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No. 28202 --    Eastern Steel Constructors, Inc., a Maryland corporation doing business in the State of West Virginia v. The City of Salem, a municipal corporation; and Kanakanui Associates, a West Virginia corporation, and unidentified John Doe defendants
        The City of Salem, a municipal corporation v. Old Republic Surety Company, a corporation domiciled in the State of Wisconsin

Starcher, J., concurring:

        In Aikens v. Debow, 208 W.Va. 486, ___, 541 S.E.2d 576, 592 (2000), this Court took what I referred to as a “bold step forward” and recognized that a particular tortfeasor may owe a certain, clearly foreseeable party a duty of due care to avoid causing that party a “purely economic loss.” Our law exists to provide remedies to those persons or entities who are injured, even when that “injury” is purely an economic loss, as a direct and proximate cause of a tortfeasor's carelessness.
        I concur to the majority's opinion because it again represents a careful, well- reasoned step forward. The opinion demonstrates the principle that a defendant's duty toward a plaintiff is highly fact-dependent, and relative to the “circumstances of time, place, manner or person.” Syllabus Point 1, Dicken v. Liverpool Salt & Coal Co., 41 W.Va. 511, 23 S.E. 582 (1895).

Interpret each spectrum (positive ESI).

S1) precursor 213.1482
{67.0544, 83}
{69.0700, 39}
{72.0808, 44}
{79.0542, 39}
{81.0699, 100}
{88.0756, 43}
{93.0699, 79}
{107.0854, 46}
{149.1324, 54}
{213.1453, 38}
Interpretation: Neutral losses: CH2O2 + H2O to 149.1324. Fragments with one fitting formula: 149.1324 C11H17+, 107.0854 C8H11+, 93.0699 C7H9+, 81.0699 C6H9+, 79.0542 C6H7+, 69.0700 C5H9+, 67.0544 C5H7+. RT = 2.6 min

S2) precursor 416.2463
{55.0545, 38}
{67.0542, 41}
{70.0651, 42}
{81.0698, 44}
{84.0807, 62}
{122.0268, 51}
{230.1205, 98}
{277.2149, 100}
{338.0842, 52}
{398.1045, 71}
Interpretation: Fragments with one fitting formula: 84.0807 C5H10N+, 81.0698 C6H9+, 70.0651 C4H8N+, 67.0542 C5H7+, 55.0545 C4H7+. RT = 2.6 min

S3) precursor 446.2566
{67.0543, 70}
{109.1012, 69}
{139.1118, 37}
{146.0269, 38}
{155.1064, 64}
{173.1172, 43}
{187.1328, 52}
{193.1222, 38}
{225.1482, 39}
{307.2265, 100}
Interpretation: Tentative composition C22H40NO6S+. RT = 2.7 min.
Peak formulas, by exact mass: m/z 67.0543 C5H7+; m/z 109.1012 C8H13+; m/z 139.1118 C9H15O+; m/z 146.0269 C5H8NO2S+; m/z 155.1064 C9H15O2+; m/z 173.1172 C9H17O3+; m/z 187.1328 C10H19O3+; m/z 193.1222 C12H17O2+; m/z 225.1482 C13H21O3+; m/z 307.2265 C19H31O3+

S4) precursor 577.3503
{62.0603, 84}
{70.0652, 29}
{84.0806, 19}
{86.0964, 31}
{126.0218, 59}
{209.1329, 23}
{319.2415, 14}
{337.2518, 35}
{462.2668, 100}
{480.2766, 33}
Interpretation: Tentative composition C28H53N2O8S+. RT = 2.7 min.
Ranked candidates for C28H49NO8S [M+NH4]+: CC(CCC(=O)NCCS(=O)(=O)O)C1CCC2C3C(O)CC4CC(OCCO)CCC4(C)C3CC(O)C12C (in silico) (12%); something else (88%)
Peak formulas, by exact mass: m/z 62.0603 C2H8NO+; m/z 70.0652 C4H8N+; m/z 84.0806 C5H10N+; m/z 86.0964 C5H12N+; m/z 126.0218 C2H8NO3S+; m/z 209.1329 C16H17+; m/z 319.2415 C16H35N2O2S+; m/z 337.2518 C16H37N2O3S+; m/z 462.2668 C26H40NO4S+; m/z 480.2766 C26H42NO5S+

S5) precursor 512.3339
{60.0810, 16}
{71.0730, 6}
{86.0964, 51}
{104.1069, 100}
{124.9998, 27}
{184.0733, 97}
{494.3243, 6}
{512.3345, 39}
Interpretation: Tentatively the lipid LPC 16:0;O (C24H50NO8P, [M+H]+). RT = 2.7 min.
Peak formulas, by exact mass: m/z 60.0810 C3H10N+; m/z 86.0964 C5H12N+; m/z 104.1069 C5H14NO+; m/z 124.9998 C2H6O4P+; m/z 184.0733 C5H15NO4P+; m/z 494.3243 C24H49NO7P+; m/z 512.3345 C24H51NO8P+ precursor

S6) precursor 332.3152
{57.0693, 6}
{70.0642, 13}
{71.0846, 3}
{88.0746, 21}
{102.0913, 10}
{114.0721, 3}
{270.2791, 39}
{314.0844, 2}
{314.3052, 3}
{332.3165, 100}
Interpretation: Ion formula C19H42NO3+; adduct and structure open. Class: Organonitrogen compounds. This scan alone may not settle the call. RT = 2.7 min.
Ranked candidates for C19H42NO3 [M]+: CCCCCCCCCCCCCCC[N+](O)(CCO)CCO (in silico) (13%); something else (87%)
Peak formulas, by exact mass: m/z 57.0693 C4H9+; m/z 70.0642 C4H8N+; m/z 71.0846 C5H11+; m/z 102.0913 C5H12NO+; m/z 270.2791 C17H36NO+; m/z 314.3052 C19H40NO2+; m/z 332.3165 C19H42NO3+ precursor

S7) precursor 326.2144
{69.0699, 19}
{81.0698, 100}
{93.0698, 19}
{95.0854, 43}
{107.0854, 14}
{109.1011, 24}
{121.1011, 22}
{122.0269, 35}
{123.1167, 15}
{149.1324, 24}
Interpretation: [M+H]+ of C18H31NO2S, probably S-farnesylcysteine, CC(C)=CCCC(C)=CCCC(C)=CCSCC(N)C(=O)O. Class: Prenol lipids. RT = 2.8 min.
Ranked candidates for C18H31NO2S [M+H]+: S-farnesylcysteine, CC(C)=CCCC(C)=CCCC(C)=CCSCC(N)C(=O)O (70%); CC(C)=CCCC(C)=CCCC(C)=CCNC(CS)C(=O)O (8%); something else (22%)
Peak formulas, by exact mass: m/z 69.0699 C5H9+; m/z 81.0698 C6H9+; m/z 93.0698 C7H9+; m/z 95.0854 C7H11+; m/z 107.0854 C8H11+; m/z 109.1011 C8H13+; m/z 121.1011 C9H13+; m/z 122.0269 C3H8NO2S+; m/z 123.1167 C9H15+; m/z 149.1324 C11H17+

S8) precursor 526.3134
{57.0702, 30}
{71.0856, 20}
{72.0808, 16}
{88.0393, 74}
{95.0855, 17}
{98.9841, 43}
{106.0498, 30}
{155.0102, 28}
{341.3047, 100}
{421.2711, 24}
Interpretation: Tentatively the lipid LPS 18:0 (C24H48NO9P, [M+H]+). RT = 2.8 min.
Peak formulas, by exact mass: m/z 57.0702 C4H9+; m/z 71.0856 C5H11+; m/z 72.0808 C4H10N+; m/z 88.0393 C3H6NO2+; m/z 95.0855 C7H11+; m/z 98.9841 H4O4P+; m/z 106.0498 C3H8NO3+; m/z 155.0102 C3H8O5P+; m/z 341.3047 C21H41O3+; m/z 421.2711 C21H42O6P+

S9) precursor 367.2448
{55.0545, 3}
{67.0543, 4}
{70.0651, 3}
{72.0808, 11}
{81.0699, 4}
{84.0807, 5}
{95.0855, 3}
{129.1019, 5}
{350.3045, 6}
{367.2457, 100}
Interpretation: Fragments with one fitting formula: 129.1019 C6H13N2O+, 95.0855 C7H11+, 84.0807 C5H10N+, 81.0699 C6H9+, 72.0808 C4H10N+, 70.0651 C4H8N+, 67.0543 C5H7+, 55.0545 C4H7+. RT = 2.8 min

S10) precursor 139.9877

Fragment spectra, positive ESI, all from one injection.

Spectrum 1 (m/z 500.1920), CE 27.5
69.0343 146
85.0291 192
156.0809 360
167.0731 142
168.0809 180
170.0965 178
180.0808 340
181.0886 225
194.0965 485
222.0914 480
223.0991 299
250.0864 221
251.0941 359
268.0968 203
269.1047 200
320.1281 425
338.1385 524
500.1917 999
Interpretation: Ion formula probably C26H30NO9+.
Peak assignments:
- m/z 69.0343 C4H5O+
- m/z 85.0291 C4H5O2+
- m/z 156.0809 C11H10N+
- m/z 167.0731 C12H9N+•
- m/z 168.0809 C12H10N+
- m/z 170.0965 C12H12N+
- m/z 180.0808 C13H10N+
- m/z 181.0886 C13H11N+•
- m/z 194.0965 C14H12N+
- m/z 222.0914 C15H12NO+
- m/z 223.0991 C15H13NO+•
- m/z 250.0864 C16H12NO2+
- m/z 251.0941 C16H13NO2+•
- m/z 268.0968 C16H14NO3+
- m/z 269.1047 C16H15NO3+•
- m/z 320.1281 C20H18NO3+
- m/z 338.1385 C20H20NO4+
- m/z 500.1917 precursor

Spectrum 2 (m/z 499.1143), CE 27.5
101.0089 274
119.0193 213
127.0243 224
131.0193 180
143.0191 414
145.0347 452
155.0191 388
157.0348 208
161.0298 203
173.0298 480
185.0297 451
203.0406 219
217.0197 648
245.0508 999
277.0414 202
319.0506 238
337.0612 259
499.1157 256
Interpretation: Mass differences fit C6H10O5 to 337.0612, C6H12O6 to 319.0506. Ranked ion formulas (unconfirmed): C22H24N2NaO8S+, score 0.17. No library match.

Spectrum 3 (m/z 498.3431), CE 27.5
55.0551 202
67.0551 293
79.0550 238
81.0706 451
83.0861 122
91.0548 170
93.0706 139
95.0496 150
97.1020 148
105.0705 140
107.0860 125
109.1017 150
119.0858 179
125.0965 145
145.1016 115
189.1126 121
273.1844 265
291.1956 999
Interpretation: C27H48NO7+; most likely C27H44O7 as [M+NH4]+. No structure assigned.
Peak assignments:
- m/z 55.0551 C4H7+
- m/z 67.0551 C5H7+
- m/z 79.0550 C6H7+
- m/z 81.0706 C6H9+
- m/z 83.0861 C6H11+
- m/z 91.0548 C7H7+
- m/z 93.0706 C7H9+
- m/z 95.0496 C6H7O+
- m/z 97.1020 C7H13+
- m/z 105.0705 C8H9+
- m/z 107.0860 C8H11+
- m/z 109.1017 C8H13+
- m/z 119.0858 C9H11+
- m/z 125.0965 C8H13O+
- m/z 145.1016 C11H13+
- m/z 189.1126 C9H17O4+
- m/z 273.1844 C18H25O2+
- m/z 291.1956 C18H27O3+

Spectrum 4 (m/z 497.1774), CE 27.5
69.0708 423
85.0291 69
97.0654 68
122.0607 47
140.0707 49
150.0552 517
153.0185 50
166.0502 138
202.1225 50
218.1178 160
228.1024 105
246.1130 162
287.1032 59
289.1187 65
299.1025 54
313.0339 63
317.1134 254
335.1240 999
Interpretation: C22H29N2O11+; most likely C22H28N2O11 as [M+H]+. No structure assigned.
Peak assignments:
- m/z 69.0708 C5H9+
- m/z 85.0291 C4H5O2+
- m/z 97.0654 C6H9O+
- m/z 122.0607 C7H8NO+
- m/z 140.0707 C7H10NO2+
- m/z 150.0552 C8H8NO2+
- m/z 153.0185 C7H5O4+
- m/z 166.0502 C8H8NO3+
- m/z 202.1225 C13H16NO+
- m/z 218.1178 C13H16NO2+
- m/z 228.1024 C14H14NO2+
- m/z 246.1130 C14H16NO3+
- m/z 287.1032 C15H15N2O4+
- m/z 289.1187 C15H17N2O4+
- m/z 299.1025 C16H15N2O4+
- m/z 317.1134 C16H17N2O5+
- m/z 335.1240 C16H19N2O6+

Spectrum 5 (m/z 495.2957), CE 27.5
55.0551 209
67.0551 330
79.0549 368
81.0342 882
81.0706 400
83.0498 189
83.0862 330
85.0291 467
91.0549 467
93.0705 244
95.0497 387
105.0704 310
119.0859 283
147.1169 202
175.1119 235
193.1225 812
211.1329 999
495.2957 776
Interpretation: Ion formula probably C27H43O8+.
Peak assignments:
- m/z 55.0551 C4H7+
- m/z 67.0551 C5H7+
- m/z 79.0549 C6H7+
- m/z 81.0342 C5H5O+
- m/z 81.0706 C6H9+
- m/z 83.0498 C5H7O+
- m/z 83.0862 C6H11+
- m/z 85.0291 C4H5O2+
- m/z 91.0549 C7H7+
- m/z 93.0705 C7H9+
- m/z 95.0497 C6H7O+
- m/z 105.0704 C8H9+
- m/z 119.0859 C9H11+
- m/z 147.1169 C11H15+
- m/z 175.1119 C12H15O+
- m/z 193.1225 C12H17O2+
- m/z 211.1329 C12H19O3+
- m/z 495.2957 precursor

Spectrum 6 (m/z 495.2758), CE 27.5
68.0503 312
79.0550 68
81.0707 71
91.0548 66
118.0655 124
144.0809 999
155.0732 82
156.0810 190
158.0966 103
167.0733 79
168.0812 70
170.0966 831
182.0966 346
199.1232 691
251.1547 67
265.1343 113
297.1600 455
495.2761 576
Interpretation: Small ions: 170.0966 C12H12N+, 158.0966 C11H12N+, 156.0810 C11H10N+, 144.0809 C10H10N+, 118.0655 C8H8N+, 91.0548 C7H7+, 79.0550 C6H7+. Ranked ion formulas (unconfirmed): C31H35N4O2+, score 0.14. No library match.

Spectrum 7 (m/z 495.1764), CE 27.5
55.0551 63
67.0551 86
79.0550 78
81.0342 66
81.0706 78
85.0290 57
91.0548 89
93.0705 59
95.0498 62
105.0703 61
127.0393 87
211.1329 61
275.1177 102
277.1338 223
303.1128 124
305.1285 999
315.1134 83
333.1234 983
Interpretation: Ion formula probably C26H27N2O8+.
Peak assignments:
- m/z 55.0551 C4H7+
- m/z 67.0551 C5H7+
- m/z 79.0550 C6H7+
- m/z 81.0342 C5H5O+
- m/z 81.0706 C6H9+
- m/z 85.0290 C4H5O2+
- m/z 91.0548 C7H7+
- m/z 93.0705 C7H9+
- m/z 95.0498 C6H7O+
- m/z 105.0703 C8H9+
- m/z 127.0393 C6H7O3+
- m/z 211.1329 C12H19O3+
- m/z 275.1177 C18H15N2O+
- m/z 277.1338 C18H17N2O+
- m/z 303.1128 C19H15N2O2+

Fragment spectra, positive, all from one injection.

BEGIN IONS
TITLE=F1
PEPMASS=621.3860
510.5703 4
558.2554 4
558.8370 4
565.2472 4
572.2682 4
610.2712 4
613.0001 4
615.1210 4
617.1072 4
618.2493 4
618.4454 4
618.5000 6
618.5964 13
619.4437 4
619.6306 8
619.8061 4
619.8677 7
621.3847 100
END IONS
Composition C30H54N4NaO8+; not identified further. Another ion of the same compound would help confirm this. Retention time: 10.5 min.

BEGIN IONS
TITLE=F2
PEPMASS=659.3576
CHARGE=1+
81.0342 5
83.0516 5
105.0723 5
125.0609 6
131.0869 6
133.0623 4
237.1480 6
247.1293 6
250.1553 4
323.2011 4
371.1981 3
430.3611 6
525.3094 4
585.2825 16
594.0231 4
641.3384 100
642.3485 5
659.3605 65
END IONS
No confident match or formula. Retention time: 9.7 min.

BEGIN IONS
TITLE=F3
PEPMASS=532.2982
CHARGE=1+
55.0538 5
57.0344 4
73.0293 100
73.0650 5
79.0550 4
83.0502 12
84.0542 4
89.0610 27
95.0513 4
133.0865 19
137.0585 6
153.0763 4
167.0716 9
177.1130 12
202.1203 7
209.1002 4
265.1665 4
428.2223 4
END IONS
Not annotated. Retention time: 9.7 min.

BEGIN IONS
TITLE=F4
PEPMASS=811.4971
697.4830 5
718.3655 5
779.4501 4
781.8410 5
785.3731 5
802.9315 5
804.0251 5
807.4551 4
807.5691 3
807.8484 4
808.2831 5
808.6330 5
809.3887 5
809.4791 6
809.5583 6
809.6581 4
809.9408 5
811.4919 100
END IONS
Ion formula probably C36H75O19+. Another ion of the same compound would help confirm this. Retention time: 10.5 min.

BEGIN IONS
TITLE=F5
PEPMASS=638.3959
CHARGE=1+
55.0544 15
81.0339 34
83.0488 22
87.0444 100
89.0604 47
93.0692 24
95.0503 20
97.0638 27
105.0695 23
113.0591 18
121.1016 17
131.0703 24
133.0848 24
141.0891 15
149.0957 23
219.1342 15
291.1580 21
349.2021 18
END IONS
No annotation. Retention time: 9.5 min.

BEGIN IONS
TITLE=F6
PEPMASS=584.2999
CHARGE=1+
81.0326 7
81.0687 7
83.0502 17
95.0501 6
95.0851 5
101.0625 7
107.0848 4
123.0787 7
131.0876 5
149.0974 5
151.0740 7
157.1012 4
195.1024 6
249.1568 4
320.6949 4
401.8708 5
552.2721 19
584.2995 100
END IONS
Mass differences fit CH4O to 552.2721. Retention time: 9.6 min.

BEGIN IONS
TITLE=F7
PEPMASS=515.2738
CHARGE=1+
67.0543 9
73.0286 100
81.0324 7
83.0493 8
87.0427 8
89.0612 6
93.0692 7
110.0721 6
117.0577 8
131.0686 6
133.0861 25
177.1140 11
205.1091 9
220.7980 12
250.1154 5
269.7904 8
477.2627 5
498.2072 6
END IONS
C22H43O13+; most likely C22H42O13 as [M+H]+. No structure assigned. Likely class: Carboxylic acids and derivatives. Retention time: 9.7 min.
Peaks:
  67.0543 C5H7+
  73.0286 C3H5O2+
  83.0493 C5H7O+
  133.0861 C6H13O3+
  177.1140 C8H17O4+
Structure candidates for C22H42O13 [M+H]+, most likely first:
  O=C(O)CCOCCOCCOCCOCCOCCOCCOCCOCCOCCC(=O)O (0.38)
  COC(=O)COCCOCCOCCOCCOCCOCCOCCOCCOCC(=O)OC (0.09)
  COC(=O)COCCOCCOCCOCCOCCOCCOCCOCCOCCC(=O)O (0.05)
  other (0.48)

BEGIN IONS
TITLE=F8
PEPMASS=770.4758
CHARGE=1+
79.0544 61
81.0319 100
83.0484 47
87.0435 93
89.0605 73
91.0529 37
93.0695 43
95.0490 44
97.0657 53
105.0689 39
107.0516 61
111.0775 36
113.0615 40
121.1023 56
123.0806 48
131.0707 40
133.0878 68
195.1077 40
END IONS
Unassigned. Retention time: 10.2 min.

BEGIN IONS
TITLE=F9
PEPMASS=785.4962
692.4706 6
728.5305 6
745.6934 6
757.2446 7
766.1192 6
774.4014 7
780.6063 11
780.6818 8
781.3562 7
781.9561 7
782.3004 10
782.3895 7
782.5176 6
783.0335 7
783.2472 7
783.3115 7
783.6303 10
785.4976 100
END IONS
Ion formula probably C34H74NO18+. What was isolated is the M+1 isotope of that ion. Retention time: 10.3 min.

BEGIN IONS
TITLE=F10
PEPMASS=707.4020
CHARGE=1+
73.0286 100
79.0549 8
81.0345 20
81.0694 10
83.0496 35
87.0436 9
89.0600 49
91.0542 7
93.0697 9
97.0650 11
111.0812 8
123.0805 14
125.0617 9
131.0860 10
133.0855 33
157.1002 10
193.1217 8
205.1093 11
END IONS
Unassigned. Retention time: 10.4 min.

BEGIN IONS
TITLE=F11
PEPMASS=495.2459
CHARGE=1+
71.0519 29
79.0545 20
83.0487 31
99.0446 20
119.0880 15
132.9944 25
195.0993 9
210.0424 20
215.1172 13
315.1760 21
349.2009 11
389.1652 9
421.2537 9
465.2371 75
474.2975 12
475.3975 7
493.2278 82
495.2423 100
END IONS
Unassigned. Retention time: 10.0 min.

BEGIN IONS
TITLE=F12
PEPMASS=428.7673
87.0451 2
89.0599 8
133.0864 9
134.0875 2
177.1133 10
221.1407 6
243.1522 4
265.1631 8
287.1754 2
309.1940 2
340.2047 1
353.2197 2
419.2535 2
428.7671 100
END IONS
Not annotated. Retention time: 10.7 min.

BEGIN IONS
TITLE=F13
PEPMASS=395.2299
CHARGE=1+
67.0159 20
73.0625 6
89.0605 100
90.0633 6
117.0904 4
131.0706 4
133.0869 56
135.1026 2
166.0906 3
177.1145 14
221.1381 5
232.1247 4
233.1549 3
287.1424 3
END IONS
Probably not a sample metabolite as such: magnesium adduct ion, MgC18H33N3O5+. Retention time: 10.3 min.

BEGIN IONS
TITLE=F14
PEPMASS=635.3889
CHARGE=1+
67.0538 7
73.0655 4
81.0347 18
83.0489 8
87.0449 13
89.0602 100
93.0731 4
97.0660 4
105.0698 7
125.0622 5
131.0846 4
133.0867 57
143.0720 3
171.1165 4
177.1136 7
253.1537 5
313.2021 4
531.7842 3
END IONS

The majority's opinion demonstrates that this Court cannot endeavor to predict every situation where a tortfeasor's actions may have an adverse effect on a party's economic interests, and when under Aikens v. Debow those actions may form the basis for liability. As I suggested in my concurrence to Aikens -- and as the majority's opinion now makes crystal clear -- the evaluation of whether a defendant in a particular case owed a plaintiff a duty of care to not cause the plaintiff an economic loss is a question for courts to consider on a case- by-case basis. See Aikens, 208 W.Va. at ___, 541 S.E.2d at 595.
        I agree with the majority's analysis of the circumstances of time, place, manner and people surrounding the designing of the sewer system by defendant Kanakanui Associates, and the subsequent reliance by plaintiff Eastern Steel Constructors upon the plans made by Kanakanui. It is reasonably foreseeable to the average person, even the absence of privity of contract, that a contractor may be economically harmed when a design professional carelessly drafts plans for a project. It was definitely foreseeable to Kanakanui that plaintiff Eastern -- even though only theoretically known to Kanakanui when the plans were drafted -- could be financially harmed by mistakes in the plans. Therefore, a “special relationship” existed between the drafter of the plans, and the people who were expected to rely on the plans. The defendant designer therefore owed the plaintiff contractor a duty to carefully conduct its craft so as to avoid inflicting foreseeable economic losses that could result from carelessly drafted plans.
        I applaud the majority's exacting analysis of the instant case. I therefore respectfully concur.